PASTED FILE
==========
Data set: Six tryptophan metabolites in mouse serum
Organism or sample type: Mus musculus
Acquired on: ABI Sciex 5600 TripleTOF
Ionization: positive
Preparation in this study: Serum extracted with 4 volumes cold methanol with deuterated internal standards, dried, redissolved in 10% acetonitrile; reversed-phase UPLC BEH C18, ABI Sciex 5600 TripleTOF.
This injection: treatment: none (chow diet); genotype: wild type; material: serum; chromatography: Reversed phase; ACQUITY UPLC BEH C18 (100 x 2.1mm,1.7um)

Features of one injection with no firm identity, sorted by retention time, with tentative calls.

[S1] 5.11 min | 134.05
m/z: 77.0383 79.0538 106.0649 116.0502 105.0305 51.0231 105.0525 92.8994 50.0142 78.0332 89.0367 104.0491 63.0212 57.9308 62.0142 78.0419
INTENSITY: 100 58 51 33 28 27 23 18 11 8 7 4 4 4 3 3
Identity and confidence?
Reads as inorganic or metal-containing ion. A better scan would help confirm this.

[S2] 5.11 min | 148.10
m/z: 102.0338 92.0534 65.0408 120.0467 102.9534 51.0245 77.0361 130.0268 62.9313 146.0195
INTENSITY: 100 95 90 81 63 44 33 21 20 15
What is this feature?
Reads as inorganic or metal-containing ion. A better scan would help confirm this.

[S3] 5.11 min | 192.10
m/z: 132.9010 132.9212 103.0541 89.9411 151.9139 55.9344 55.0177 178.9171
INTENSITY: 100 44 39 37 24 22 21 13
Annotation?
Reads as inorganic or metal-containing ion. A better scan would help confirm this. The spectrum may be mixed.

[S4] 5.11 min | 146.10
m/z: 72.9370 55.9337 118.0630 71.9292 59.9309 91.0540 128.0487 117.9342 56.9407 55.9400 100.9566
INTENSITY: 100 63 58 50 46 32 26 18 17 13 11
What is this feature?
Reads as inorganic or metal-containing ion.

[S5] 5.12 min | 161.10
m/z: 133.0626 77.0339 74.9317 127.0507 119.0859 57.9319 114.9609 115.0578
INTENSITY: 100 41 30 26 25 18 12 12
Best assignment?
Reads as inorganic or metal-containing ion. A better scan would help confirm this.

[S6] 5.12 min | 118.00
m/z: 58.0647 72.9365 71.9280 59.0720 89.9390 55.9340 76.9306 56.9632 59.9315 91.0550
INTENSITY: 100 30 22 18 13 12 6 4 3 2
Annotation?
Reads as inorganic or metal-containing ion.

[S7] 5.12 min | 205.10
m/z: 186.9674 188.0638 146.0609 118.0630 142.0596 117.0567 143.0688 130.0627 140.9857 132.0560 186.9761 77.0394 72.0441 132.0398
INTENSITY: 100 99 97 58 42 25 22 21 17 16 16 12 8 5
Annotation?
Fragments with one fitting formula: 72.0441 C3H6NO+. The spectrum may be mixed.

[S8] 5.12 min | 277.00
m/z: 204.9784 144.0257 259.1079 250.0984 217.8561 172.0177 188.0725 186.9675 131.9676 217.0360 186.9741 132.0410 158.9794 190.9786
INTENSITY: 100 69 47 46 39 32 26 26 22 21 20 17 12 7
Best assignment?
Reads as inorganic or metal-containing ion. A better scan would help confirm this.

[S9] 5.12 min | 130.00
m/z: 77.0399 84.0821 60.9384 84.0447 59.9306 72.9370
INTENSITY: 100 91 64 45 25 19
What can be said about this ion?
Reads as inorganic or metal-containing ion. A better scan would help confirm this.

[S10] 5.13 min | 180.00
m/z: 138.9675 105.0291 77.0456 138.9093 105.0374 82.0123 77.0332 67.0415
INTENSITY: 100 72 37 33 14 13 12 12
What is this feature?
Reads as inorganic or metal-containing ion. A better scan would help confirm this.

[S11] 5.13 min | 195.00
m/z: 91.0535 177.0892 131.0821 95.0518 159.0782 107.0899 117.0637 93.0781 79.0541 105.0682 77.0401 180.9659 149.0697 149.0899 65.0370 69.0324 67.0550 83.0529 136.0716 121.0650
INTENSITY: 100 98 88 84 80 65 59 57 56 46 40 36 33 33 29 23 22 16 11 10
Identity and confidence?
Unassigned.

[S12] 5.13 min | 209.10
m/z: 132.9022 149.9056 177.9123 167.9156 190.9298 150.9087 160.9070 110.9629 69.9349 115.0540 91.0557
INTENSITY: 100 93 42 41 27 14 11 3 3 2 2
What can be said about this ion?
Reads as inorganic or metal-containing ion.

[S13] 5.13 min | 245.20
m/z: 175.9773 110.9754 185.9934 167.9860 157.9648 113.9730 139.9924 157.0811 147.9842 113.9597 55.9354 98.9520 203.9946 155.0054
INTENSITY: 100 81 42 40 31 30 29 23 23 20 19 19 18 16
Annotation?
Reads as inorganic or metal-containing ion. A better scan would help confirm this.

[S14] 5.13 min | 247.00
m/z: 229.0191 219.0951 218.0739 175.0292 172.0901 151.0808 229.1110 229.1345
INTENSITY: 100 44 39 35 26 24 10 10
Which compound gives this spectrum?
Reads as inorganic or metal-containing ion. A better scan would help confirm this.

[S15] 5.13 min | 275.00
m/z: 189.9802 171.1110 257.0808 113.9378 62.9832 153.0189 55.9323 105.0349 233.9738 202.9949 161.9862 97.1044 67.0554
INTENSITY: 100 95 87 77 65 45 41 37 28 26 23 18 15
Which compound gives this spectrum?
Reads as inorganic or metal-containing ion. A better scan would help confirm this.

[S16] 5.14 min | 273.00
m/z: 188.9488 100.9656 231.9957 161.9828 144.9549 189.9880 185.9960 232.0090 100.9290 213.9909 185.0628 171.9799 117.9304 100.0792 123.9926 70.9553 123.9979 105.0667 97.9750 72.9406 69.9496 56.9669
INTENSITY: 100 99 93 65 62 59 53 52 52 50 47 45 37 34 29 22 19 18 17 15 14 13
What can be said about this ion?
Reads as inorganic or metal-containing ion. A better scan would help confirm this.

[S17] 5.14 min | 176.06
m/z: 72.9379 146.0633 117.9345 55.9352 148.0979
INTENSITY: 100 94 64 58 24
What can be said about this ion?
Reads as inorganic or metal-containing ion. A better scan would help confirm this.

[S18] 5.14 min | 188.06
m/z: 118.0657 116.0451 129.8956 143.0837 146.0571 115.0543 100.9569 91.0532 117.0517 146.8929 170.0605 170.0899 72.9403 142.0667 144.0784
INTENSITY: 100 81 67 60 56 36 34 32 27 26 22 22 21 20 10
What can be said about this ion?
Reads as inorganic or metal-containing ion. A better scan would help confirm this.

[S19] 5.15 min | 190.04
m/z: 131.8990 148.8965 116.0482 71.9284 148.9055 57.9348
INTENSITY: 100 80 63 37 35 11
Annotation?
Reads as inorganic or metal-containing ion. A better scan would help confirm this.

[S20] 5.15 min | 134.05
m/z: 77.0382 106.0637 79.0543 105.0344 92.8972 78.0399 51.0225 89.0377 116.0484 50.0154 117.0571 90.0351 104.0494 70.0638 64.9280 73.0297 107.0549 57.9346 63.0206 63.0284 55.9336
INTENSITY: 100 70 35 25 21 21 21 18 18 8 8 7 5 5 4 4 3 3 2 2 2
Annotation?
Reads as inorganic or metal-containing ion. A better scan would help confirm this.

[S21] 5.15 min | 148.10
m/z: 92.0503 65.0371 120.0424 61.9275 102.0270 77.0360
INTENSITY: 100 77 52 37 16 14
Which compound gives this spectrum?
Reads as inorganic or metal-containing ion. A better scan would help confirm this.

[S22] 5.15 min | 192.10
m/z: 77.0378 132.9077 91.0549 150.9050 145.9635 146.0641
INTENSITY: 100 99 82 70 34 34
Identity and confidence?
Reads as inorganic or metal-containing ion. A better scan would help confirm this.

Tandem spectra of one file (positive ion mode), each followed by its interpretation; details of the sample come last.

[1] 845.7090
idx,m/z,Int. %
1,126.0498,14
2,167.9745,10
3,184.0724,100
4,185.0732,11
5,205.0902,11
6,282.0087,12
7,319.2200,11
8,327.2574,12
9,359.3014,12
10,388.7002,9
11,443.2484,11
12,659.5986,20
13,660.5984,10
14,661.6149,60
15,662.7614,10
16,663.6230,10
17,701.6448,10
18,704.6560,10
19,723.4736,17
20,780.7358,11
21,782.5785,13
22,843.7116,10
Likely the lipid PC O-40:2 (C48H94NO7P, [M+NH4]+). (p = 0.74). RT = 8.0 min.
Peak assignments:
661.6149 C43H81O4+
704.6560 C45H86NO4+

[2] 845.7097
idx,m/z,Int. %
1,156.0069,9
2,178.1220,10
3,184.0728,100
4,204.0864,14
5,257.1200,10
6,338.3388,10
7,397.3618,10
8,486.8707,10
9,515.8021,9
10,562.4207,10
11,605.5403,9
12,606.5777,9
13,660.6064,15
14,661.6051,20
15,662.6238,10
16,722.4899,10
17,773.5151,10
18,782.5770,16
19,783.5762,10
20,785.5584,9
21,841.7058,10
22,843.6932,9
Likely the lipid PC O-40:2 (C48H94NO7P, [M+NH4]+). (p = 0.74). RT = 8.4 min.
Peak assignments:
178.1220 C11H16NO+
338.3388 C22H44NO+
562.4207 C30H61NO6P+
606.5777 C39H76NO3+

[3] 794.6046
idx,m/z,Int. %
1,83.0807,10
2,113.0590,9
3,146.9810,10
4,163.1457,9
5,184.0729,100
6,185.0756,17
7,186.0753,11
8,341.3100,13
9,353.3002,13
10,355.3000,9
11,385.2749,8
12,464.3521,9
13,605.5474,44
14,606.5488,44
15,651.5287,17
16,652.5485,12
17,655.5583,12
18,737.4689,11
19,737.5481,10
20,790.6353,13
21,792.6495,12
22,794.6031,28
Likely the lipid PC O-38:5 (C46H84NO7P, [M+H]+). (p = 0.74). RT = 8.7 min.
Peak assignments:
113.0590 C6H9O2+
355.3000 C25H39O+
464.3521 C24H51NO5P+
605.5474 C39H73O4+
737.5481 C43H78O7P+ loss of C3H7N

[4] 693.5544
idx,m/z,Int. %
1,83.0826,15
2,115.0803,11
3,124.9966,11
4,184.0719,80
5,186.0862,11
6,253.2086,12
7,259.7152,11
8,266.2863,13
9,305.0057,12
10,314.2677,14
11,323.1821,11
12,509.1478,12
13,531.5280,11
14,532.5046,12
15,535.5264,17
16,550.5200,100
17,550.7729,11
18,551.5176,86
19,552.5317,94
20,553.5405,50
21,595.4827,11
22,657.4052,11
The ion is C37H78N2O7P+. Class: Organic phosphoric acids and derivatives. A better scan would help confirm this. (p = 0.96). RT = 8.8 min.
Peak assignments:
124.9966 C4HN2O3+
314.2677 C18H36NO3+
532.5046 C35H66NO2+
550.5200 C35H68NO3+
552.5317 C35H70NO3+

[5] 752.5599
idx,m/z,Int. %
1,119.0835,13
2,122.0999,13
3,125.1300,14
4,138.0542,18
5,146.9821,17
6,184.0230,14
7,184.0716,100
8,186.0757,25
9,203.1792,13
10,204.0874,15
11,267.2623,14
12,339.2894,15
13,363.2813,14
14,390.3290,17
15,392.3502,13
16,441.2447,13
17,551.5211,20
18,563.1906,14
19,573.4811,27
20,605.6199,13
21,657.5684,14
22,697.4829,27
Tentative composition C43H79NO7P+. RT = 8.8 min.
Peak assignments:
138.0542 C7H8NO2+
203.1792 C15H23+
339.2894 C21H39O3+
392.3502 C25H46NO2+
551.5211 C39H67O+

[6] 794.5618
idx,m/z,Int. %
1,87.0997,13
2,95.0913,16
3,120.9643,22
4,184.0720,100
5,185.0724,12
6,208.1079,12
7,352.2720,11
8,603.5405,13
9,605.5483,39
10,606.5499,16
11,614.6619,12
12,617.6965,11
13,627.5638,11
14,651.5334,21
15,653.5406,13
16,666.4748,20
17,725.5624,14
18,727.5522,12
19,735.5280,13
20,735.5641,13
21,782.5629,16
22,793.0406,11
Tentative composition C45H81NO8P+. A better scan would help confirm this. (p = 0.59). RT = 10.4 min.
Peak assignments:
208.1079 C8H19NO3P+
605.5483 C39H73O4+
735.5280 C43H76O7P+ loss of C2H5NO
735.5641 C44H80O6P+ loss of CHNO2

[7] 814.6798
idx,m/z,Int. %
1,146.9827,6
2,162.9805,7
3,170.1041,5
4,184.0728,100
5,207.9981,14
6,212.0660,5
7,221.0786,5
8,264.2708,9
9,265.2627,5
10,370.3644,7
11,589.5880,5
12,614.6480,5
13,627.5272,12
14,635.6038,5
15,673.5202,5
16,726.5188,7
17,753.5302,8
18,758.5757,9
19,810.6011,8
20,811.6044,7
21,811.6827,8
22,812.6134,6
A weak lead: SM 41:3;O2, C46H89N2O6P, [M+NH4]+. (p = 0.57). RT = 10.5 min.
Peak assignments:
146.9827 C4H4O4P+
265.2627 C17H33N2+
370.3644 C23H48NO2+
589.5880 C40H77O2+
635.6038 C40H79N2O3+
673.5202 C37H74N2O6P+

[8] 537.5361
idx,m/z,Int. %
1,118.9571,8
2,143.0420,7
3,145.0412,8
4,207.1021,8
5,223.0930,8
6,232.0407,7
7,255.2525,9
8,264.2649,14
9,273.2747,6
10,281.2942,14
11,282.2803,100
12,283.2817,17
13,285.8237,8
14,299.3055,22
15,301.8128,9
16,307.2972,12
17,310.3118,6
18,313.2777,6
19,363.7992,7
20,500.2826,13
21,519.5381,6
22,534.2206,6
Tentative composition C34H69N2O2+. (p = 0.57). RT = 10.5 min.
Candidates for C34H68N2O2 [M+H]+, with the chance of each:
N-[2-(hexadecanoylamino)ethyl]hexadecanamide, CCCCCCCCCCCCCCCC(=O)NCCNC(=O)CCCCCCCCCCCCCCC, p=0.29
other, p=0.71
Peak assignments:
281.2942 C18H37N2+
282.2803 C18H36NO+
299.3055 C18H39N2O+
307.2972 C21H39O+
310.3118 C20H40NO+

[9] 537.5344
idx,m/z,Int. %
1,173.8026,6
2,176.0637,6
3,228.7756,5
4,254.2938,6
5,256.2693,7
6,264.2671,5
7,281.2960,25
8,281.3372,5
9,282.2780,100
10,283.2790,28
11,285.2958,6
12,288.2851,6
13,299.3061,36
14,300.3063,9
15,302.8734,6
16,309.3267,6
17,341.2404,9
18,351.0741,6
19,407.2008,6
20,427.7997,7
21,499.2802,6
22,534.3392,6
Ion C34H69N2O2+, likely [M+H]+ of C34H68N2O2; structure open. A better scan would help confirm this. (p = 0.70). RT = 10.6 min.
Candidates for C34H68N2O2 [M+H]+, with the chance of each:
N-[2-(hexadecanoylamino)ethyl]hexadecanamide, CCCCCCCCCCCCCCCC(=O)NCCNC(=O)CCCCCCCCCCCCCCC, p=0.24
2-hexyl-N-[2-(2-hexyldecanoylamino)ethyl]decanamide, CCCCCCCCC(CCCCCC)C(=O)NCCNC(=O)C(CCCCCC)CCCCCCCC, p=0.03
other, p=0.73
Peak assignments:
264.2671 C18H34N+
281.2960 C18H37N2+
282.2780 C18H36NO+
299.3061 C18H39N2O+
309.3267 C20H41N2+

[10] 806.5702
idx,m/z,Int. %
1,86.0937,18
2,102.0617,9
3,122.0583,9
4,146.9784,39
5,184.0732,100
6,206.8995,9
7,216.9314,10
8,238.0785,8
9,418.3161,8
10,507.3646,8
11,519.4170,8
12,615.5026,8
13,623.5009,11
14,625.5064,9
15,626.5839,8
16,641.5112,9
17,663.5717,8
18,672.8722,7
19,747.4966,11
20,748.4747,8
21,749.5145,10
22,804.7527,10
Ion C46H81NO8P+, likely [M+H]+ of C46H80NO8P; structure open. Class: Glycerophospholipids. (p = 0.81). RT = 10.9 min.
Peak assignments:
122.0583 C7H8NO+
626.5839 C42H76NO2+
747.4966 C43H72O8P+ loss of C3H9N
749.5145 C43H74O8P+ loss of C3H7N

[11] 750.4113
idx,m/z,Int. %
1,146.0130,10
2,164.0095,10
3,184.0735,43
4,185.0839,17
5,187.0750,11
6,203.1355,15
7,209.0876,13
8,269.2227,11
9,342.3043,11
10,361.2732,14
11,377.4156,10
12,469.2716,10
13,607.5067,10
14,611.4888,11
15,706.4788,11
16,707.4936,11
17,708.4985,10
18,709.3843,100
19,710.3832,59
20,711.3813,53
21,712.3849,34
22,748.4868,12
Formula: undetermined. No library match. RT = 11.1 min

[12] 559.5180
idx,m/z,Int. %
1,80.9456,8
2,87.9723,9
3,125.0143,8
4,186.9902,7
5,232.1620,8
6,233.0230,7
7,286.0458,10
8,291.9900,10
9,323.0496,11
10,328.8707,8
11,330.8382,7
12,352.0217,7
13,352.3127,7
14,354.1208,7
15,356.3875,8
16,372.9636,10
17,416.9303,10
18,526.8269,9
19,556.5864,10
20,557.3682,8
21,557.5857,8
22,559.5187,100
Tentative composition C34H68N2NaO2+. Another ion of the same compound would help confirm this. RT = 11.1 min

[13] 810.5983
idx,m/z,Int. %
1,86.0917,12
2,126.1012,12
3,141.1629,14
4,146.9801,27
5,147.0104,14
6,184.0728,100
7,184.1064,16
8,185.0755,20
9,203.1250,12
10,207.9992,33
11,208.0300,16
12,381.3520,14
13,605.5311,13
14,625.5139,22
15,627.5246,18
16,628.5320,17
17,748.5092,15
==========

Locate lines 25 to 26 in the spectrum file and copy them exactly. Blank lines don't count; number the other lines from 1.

INTENSITY: 100 63 58 50 46 32 26 18 17 13 11
What is this feature?